University College Dublin has warned it may have to reduce the number of places available for Irish students if it does not get more funds.
There is no threat to the intake for this year, but UCD president Professor Andrew Deeks has sent a clear signal that patience is running thin on the issue of sorting out the financing of higher education.
Increasingly, fees paid by growing numbers of international students - typically €18-24,000 for undergraduates, rising to more than €50,000 for graduate-entry medical students - subsidise Irish students.
"Unless there is movement on the funding of Irish students soon, the university will have to consider the option of reducing the number of places available to Irish students in order to preserve quality," Prof Deeks said.
The warning comes as figures show Leaving Certificate numbers will rise again over the next two to three years, creating more demand for colleges.
The population boom sees more than 62,000 students entered for this year's Junior Cert exams, up more than 1,500 on 2016, and the highest number for at least 15 years. They will be sitting the Leaving in two or three years and most will expect to get into college.
There is a general acceptance that Ireland’s higher education system is in financial crisis, but there is controversy over who should pay to fix it. (Stock image)
Increasing demand for third-level means more competition for each college place, which pushes up points.
There is a general acceptance that Ireland's higher education system is in financial crisis, but there is controversy over who should pay to fix it.
After years of cuts, the Government has started putting additional funding in while employers are also facing a higher contribution. The thorny questions are what should students pay and if there should be a loan scheme for them.
Ironically, Prof Deeks' comments came in response to a new global league table showing that UCD is one of three Irish universities which have improved their positions.
The QS World University Rankings 2018 credits the better showing by Ireland to the Brexit effect, with across-the-board gains in the measure that records how employers view graduates from a particular university.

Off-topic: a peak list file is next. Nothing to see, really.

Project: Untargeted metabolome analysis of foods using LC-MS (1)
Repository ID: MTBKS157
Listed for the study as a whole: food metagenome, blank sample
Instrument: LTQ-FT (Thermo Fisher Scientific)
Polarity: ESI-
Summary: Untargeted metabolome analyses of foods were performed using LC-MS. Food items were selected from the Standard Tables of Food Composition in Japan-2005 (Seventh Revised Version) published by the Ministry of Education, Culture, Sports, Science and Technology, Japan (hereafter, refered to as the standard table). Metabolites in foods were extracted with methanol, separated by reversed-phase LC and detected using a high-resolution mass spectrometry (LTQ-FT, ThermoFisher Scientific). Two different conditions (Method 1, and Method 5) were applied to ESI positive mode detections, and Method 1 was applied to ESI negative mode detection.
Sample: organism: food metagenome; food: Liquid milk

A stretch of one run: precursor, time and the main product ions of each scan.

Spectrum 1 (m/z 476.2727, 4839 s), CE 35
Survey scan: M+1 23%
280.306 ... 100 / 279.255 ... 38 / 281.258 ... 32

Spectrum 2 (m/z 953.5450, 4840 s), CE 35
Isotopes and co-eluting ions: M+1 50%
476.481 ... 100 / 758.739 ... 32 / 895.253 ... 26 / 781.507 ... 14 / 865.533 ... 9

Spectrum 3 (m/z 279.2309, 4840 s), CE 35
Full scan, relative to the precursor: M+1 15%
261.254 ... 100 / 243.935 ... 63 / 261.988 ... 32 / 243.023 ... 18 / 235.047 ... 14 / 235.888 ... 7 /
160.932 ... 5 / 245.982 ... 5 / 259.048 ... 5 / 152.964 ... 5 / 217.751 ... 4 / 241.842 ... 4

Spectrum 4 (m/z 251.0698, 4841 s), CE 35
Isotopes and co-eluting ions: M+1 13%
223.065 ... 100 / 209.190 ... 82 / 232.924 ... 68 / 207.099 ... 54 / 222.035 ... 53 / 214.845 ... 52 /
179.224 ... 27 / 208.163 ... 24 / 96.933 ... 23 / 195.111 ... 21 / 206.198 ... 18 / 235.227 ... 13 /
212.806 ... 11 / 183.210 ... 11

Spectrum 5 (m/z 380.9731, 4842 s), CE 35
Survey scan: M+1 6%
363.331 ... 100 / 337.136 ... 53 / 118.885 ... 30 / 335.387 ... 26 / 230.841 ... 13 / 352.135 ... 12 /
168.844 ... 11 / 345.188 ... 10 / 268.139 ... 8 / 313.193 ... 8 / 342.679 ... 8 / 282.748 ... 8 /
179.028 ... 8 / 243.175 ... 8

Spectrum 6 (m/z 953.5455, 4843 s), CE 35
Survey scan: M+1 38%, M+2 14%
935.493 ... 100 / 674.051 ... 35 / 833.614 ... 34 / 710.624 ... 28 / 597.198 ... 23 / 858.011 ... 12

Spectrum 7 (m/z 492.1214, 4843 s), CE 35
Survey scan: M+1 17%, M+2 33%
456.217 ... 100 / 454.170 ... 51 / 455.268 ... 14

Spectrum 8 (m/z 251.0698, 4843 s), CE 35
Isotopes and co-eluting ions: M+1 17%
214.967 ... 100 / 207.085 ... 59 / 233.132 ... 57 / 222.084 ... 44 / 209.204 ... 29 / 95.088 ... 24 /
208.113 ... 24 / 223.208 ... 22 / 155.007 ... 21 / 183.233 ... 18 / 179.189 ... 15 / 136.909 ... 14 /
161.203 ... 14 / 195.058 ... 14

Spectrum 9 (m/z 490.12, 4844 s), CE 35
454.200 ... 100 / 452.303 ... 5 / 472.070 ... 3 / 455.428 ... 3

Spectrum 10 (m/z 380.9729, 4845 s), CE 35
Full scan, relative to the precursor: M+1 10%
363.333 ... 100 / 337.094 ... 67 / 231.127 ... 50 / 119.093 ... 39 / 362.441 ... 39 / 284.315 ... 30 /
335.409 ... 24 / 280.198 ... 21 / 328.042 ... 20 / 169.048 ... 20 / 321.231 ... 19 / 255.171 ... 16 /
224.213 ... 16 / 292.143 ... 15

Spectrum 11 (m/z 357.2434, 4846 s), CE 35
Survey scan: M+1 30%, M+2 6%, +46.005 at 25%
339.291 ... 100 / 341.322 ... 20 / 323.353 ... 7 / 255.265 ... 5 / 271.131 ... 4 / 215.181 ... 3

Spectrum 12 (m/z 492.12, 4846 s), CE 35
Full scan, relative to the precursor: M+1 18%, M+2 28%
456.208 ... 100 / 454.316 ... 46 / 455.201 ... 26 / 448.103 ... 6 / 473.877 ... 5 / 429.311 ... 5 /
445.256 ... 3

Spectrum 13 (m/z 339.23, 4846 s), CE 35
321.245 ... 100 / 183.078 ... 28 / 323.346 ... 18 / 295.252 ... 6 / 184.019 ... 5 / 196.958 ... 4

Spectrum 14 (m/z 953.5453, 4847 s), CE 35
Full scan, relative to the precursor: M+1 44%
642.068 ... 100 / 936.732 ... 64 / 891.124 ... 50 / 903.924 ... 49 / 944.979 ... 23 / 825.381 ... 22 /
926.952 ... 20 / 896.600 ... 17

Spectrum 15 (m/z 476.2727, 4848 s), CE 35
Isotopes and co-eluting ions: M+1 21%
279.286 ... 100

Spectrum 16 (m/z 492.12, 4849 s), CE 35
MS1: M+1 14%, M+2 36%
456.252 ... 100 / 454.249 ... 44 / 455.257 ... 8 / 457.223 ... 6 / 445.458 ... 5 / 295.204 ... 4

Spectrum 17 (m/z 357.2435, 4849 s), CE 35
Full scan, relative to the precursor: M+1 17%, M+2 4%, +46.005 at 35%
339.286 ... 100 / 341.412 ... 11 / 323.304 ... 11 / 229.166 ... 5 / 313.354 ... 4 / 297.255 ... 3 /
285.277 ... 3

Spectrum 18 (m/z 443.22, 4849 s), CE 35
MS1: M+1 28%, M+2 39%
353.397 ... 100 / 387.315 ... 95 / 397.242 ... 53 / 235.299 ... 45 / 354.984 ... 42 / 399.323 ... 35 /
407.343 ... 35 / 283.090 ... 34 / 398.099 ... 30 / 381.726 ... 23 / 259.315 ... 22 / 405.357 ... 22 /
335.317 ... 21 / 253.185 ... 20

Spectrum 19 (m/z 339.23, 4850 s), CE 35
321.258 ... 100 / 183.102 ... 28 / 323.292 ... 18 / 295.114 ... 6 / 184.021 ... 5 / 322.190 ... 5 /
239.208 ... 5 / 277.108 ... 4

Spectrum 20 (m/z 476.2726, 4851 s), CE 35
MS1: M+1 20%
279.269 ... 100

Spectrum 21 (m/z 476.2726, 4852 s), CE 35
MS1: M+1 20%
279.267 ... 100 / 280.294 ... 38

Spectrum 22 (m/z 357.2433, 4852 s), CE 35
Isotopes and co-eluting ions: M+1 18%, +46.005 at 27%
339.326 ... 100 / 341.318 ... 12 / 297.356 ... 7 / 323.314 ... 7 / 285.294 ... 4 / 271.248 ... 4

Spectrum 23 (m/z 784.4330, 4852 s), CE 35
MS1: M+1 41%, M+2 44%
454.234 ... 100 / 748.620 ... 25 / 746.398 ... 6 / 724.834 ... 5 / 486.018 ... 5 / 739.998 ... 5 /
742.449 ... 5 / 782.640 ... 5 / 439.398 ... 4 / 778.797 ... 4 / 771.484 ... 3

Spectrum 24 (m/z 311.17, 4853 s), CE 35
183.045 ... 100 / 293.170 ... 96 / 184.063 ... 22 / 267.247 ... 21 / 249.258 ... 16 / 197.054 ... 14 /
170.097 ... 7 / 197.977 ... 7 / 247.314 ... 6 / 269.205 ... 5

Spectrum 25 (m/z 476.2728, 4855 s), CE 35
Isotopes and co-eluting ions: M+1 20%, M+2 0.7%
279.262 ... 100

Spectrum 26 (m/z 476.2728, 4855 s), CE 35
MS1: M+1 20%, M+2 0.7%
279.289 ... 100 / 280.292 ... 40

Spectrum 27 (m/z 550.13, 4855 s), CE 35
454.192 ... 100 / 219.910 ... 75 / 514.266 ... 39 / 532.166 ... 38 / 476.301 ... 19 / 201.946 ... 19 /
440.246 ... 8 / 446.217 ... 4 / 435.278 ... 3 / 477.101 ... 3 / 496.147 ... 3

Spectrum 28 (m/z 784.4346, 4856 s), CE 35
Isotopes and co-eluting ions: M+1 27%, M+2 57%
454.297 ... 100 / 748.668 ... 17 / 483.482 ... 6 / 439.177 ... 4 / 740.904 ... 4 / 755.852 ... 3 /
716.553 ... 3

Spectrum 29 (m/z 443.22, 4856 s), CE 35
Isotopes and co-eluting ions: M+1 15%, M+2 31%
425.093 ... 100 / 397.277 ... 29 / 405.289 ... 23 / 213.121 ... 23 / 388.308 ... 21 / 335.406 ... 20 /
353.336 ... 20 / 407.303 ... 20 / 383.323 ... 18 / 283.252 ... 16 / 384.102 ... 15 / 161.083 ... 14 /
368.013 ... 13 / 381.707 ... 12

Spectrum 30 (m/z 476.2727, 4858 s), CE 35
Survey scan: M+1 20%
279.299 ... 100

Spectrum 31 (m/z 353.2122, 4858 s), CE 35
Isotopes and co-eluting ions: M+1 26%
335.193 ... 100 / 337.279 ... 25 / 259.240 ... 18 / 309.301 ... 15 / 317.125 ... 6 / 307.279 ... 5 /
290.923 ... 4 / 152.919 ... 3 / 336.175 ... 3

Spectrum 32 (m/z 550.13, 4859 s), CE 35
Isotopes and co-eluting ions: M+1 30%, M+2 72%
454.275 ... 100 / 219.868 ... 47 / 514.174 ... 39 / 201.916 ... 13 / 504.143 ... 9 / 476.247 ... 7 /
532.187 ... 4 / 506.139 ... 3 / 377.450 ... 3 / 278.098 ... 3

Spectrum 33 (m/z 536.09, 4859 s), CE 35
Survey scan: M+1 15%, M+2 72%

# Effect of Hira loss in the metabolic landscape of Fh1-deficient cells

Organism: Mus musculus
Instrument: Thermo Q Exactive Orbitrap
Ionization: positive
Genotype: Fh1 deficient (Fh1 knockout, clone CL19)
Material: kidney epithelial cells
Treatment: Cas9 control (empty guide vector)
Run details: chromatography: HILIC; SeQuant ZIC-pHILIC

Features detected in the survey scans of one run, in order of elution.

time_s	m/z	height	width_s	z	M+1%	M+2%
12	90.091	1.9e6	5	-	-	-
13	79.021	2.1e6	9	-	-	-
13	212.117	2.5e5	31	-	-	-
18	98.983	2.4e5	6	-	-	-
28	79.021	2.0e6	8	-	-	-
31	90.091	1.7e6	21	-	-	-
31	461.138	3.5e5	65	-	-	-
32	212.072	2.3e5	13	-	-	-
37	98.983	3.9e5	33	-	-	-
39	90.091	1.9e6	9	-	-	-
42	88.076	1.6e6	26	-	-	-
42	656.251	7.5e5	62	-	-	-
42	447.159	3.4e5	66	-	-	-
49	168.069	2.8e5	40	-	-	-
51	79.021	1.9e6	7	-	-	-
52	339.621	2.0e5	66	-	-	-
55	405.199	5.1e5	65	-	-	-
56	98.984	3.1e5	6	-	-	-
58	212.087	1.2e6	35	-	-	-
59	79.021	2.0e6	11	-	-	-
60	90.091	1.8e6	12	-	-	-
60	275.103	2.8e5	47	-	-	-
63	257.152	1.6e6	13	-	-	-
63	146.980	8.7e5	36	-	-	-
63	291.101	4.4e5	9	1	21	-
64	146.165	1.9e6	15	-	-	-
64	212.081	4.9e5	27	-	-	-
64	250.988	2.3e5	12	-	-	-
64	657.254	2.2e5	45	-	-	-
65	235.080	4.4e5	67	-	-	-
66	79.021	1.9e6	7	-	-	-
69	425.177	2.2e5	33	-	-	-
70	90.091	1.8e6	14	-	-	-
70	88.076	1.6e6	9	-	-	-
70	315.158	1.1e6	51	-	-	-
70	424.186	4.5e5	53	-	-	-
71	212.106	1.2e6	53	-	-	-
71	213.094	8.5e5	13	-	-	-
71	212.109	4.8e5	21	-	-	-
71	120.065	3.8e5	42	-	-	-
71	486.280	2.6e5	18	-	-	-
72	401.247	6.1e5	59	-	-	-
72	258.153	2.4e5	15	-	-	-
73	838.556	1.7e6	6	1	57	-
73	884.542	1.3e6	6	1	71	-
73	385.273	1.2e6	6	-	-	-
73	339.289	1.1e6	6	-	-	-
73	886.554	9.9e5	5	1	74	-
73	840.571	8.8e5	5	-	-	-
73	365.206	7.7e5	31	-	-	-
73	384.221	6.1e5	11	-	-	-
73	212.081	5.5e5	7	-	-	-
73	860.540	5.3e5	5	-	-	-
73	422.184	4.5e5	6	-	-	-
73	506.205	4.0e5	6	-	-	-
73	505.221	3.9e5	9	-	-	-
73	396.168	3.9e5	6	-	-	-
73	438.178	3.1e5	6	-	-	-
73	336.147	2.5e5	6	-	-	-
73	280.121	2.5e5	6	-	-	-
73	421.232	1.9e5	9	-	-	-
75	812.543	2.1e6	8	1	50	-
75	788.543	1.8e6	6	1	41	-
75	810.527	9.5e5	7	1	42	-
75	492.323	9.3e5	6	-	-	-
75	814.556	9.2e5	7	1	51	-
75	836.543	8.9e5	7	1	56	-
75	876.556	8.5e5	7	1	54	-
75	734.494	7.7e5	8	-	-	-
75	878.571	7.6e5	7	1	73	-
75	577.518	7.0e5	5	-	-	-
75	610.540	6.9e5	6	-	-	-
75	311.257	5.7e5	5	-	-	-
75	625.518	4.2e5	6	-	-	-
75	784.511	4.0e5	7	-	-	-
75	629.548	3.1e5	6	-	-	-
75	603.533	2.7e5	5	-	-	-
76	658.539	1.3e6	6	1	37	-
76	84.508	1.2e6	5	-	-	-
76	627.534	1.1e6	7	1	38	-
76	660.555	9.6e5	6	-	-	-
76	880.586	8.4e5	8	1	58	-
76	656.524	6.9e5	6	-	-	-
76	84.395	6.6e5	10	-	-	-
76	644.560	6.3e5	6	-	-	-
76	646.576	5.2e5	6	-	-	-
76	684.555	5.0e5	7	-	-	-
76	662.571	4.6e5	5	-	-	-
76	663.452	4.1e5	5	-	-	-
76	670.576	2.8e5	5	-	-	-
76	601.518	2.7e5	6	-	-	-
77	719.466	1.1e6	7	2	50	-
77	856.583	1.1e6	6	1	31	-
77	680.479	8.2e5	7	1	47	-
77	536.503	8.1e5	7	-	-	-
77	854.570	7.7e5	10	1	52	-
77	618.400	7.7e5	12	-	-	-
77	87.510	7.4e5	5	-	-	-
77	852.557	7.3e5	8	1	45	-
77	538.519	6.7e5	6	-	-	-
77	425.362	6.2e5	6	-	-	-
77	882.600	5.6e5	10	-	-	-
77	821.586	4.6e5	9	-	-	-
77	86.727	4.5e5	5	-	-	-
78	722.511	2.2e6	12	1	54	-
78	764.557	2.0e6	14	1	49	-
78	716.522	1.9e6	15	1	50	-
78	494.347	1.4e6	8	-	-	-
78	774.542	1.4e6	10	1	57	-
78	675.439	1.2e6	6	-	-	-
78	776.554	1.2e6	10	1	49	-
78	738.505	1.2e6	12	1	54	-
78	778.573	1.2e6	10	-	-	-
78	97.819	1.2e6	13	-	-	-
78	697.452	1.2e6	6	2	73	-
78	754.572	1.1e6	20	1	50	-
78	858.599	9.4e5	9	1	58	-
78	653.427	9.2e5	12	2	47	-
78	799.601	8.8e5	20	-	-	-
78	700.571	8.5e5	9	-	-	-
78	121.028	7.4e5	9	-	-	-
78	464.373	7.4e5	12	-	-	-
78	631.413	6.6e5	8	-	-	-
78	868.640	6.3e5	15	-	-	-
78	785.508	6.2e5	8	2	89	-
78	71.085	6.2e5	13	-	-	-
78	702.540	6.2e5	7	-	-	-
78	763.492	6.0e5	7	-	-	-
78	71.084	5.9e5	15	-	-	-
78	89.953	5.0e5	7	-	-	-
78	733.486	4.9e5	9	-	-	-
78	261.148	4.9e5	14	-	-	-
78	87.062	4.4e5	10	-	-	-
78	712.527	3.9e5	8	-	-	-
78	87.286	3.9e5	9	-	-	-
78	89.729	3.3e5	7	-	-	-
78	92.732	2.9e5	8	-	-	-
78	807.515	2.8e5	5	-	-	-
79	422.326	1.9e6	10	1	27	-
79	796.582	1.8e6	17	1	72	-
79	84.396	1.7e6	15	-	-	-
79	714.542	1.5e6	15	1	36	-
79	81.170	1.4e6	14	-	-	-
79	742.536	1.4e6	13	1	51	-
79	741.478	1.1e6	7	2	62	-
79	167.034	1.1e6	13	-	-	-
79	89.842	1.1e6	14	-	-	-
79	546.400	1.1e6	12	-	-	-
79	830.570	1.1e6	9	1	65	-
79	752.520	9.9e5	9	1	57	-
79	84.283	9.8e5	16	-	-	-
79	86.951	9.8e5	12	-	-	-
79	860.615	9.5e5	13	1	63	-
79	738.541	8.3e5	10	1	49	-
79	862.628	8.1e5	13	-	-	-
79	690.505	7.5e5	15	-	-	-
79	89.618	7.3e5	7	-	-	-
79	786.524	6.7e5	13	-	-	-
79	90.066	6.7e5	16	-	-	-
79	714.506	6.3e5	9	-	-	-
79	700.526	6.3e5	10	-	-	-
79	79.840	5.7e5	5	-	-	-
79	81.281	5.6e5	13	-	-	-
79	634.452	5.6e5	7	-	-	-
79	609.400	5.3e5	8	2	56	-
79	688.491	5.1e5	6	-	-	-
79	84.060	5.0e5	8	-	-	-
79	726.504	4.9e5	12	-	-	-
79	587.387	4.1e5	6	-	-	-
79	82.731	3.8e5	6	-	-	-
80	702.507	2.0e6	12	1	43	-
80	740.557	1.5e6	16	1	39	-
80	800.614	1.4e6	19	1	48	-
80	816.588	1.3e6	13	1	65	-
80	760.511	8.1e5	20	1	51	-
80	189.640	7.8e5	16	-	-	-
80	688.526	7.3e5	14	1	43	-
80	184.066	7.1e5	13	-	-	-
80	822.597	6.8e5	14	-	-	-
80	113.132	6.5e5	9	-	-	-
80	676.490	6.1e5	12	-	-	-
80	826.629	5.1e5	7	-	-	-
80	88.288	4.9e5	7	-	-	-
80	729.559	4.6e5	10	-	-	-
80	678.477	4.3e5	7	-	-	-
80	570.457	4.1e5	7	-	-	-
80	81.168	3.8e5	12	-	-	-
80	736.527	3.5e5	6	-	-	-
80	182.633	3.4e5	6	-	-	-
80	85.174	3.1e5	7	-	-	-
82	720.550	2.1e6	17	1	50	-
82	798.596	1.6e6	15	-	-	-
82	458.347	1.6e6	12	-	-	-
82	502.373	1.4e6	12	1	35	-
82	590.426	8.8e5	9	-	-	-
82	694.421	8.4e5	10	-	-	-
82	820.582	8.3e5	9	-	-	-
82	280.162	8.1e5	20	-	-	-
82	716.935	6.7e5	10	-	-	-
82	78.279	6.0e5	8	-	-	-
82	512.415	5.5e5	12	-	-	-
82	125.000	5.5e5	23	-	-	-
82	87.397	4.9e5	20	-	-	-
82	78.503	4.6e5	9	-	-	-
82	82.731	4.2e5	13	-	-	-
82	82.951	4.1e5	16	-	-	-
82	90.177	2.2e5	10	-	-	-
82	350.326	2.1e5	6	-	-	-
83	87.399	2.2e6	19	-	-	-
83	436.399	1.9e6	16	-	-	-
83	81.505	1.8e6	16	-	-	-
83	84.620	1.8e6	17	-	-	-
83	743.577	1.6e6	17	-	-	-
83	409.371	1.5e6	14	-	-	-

Trinity College Dublin has risen 10 places to 88th in the rankings and is the best placed Irish entry. UCD is up eight places to 168th, while NUI Galway has risen six to 243rd. University College Cork and the University of Limerick remain stable, while Dublin City University and Maynooth University have dropped slightly. The Dublin Institute of Technology also features and its position remains unchanged.
QS said the improvement in scores under the employer reputation measure, suggested "the increased desirability of Ireland among employers both domestic and international since the Brexit vote, and the consequently increased imperative to hire from Irish institutions".
As well as gains for UCD in both the academic and employer reputation surveys, Prof Deeks credits its gains on some recovery in the university's staff-student ratio measure, which has climbed to 439 from a position outside the top 500 last year.
But it is a far cry from 86, which is how UCD ranked in this measure in 2008 before the austerity era.
Staff-student ratio accounts for 20pc of the overall QS score and so plays a crucial role in determining a university's placing.
Prof Deeks said "because of the failure of the Government to address the funding issue facing the sector", the only way for UCD to increase the number of staff has been through using non-exchequer income, raised primarily by recruiting additional non-EU students.
He said this had directly improved UCD's ranking under the staff-student ratio criterion, but the ratio remained unacceptably poor compared with competitors overseas. He went on to warn that limiting places for Irish students may soon be considered.